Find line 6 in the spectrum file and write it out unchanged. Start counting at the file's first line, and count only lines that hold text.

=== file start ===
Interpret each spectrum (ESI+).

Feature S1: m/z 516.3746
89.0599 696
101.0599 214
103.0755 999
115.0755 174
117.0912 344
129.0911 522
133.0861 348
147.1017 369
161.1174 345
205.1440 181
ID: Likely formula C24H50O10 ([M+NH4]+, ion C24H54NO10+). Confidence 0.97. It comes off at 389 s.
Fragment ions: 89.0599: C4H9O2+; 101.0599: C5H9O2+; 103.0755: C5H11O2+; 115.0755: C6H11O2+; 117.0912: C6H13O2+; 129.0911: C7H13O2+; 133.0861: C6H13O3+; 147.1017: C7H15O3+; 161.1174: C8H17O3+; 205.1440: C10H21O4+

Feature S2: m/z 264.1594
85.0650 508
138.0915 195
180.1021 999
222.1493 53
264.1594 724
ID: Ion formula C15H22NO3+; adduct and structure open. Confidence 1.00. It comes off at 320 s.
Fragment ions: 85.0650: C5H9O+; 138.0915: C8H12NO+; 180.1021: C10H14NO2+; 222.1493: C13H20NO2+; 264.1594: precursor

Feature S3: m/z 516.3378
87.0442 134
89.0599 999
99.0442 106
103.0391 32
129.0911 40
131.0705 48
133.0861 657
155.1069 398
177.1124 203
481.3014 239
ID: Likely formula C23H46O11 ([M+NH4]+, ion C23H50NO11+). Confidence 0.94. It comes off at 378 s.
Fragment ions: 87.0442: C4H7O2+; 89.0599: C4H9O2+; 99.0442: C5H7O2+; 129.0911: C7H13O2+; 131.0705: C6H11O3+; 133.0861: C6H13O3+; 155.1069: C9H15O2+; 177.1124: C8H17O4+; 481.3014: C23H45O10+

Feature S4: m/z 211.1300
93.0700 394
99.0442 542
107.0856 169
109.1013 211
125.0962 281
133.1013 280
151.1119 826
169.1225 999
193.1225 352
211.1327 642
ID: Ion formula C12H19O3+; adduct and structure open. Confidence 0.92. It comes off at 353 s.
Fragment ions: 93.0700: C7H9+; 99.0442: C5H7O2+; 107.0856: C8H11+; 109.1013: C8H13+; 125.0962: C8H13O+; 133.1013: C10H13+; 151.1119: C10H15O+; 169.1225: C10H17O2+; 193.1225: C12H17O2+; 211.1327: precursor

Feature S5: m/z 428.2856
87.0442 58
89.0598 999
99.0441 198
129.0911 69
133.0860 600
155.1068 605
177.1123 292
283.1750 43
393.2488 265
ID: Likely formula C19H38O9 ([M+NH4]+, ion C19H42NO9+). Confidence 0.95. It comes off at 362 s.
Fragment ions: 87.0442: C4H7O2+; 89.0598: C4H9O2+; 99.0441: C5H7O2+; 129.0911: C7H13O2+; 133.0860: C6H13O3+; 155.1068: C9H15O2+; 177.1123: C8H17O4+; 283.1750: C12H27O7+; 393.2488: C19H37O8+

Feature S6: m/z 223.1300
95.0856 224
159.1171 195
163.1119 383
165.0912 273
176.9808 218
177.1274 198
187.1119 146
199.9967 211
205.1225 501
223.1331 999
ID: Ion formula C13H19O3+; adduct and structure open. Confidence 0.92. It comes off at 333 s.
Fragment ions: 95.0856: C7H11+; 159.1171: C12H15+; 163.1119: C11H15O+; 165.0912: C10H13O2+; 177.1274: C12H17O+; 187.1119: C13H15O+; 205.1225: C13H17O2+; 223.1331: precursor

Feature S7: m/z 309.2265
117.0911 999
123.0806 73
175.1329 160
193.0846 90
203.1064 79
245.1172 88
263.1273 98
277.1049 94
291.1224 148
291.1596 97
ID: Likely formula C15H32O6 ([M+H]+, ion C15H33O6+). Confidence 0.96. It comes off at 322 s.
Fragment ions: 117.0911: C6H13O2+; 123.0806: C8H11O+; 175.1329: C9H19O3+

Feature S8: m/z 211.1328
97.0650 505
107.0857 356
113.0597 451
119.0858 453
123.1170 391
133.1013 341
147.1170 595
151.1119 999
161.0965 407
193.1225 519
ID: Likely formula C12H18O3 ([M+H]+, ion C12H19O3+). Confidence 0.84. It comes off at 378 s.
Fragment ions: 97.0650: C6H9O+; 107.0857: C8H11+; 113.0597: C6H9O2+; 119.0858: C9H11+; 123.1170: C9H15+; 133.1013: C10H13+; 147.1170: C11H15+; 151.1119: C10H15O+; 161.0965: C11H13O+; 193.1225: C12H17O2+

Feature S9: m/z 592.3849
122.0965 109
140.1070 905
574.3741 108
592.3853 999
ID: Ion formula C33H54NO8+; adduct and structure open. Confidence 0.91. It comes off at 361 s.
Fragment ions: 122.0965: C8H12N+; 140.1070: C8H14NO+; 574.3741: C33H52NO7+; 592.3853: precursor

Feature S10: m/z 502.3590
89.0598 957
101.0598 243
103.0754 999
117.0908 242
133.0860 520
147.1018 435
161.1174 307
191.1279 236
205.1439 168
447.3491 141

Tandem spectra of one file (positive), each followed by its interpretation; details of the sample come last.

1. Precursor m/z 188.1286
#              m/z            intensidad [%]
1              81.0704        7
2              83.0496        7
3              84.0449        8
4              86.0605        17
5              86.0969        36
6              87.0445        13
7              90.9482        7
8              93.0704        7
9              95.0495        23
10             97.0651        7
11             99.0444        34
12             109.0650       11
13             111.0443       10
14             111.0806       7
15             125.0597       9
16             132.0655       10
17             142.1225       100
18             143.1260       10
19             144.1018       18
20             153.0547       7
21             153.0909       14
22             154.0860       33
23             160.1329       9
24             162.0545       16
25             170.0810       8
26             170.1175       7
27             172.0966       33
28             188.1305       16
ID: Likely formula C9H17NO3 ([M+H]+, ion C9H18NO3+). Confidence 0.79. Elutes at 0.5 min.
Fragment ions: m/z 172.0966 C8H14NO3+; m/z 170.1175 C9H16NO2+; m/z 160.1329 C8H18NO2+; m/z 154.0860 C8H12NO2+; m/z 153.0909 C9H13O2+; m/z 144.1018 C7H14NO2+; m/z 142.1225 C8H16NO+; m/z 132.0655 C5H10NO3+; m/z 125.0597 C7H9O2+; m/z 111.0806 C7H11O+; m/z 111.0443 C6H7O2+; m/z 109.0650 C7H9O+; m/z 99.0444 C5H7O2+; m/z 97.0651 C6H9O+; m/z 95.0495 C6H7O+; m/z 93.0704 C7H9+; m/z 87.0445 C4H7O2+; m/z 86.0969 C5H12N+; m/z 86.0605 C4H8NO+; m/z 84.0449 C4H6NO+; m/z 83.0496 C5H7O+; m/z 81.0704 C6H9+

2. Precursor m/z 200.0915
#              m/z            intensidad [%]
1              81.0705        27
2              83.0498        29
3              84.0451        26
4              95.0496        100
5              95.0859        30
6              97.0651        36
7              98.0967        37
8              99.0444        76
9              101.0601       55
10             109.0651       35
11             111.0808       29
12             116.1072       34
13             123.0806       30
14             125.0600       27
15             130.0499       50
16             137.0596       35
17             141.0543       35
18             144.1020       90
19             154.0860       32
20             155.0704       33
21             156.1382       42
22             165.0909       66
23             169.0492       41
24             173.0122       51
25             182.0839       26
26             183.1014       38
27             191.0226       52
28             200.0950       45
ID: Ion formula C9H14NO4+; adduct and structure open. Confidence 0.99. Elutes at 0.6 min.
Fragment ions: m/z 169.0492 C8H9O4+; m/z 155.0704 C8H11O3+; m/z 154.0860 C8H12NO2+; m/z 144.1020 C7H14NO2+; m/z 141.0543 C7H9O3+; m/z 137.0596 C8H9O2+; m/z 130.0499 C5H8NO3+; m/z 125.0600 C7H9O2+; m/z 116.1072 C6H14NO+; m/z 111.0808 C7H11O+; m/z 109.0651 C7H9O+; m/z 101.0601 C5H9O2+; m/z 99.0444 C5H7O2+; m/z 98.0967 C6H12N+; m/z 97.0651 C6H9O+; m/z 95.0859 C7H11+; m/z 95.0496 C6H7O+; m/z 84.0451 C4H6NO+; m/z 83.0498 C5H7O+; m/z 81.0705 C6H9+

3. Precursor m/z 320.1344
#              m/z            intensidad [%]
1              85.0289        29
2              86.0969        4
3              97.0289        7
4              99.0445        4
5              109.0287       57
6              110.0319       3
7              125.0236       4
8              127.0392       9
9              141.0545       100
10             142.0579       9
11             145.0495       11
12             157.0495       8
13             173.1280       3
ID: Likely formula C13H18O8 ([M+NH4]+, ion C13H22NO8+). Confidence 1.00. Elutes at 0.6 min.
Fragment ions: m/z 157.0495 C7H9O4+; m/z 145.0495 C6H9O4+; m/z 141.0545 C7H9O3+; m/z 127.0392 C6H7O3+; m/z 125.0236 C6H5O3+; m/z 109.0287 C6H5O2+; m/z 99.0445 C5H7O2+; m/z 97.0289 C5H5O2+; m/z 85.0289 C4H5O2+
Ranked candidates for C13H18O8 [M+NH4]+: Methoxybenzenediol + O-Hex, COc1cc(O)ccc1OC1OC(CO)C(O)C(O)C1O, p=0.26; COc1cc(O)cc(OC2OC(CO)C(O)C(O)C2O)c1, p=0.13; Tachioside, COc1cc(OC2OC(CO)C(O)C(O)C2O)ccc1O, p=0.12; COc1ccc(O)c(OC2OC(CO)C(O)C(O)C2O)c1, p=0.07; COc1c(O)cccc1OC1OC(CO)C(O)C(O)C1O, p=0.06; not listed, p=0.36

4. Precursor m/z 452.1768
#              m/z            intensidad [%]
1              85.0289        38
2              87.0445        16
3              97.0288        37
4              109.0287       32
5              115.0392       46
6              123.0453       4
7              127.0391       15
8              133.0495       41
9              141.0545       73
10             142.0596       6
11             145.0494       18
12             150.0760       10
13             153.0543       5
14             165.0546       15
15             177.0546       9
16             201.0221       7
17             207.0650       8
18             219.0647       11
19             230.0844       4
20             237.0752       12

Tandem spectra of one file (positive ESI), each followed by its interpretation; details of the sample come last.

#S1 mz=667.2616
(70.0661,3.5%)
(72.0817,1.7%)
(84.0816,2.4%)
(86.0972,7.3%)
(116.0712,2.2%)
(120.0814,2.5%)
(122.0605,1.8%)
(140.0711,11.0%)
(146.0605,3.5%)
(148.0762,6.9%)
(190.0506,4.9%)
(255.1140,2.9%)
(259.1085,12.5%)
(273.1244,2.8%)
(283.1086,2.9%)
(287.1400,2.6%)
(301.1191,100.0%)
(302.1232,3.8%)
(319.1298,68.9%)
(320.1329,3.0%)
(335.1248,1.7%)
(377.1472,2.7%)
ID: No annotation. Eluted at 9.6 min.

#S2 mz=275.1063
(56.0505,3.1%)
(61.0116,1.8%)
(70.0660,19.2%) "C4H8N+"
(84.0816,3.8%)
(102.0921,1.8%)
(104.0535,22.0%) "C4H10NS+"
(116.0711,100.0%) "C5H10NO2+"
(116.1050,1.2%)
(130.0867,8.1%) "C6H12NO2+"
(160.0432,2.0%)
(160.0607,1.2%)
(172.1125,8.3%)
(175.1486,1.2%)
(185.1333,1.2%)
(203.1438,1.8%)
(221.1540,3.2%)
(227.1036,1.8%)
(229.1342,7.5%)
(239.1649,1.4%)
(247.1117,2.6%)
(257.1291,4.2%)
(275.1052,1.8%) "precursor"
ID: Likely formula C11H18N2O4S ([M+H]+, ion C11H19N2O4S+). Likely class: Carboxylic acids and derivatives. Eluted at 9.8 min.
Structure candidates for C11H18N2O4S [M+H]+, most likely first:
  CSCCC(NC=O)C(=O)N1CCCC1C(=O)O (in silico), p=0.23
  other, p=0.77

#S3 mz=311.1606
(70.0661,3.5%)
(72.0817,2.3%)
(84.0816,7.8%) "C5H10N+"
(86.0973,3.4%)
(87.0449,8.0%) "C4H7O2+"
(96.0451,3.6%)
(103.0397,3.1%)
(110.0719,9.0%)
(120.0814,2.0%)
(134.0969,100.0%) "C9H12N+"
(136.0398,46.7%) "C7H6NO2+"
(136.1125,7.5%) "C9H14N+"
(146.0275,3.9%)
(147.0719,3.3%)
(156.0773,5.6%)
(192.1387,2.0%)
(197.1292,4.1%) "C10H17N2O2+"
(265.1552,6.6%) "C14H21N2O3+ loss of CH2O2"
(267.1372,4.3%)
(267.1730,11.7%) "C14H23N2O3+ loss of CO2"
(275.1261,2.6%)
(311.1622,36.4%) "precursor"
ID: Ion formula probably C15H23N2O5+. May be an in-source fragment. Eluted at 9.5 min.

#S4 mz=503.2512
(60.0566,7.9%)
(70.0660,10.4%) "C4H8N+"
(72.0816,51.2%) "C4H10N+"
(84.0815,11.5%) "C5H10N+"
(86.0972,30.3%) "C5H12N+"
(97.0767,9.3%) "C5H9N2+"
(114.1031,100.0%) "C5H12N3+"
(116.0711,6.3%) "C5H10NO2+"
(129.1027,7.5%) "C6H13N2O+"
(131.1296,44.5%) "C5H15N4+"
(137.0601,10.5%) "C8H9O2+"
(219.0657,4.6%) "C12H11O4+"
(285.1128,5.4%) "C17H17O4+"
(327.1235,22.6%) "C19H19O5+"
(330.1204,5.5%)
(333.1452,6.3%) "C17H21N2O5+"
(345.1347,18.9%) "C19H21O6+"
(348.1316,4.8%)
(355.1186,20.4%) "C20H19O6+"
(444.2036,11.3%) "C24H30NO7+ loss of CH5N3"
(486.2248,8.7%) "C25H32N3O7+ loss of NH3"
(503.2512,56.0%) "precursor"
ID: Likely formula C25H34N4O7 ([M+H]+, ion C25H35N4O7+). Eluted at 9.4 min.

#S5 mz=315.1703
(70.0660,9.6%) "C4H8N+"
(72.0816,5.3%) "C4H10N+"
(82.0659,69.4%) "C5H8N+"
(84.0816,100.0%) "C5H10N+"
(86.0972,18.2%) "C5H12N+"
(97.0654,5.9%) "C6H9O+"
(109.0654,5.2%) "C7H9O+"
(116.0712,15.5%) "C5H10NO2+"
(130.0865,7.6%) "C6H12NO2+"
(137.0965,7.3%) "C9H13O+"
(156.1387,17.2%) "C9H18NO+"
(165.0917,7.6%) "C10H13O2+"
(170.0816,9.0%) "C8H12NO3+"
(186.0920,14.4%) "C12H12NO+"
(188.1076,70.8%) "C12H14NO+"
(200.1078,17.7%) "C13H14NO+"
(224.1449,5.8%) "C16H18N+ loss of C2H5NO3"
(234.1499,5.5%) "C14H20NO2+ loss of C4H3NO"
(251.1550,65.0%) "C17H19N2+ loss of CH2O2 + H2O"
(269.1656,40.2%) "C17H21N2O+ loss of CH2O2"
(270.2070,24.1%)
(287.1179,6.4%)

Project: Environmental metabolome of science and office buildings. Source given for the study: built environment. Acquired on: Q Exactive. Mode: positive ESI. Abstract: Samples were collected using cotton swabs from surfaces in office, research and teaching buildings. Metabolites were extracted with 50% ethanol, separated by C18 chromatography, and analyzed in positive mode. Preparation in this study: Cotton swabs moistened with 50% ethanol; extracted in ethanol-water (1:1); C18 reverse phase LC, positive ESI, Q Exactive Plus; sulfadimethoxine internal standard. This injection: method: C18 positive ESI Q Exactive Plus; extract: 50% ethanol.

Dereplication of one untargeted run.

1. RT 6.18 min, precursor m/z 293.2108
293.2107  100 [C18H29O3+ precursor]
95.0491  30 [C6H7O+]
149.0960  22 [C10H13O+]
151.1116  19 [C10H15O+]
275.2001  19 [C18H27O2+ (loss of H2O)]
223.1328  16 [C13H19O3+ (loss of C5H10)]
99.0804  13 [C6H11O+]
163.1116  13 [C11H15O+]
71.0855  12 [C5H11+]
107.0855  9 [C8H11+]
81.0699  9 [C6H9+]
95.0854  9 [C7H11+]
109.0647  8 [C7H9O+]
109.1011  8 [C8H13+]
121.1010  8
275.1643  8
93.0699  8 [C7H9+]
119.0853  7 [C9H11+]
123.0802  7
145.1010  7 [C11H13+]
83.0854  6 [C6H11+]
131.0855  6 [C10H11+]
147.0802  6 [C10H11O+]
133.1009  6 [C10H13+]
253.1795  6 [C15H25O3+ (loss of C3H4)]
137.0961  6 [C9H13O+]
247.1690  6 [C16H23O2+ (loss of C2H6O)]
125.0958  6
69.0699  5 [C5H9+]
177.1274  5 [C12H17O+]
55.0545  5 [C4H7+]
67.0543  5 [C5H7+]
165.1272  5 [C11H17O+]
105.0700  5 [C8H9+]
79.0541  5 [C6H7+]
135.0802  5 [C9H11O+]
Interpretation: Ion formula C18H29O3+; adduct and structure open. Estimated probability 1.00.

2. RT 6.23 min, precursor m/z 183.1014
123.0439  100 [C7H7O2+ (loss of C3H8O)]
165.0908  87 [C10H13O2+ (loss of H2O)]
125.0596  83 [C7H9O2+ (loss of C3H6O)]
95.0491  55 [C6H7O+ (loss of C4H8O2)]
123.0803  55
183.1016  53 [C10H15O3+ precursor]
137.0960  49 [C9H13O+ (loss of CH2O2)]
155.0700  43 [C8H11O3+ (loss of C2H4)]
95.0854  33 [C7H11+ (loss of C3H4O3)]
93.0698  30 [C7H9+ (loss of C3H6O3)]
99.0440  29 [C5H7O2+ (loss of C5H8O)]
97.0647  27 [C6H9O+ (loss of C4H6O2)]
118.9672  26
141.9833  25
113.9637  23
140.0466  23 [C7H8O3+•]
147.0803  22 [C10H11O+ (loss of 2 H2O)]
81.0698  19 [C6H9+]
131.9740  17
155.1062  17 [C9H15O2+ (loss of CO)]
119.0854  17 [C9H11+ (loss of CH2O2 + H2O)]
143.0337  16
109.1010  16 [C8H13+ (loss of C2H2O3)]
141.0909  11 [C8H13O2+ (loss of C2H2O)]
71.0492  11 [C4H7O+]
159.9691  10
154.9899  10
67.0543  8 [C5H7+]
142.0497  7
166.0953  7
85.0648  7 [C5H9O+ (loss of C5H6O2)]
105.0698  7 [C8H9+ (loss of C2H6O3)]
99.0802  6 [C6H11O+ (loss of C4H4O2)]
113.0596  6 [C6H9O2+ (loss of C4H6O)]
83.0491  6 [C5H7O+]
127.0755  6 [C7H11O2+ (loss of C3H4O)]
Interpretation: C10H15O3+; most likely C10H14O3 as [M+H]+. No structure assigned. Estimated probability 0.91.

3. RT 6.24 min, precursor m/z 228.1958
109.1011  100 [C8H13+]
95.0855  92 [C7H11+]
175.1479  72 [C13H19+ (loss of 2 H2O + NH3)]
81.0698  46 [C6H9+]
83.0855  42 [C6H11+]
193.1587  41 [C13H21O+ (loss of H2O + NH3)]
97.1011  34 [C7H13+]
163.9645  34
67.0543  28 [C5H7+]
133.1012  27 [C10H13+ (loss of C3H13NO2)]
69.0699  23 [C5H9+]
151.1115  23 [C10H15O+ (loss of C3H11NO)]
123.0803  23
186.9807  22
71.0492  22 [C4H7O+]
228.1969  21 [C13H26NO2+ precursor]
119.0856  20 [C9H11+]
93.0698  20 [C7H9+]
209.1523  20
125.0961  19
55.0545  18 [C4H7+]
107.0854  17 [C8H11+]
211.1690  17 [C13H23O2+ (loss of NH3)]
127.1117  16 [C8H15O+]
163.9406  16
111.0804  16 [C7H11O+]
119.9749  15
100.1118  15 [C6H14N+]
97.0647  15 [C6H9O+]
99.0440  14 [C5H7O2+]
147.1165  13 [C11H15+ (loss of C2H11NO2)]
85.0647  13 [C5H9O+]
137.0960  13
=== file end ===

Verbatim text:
115.0755 174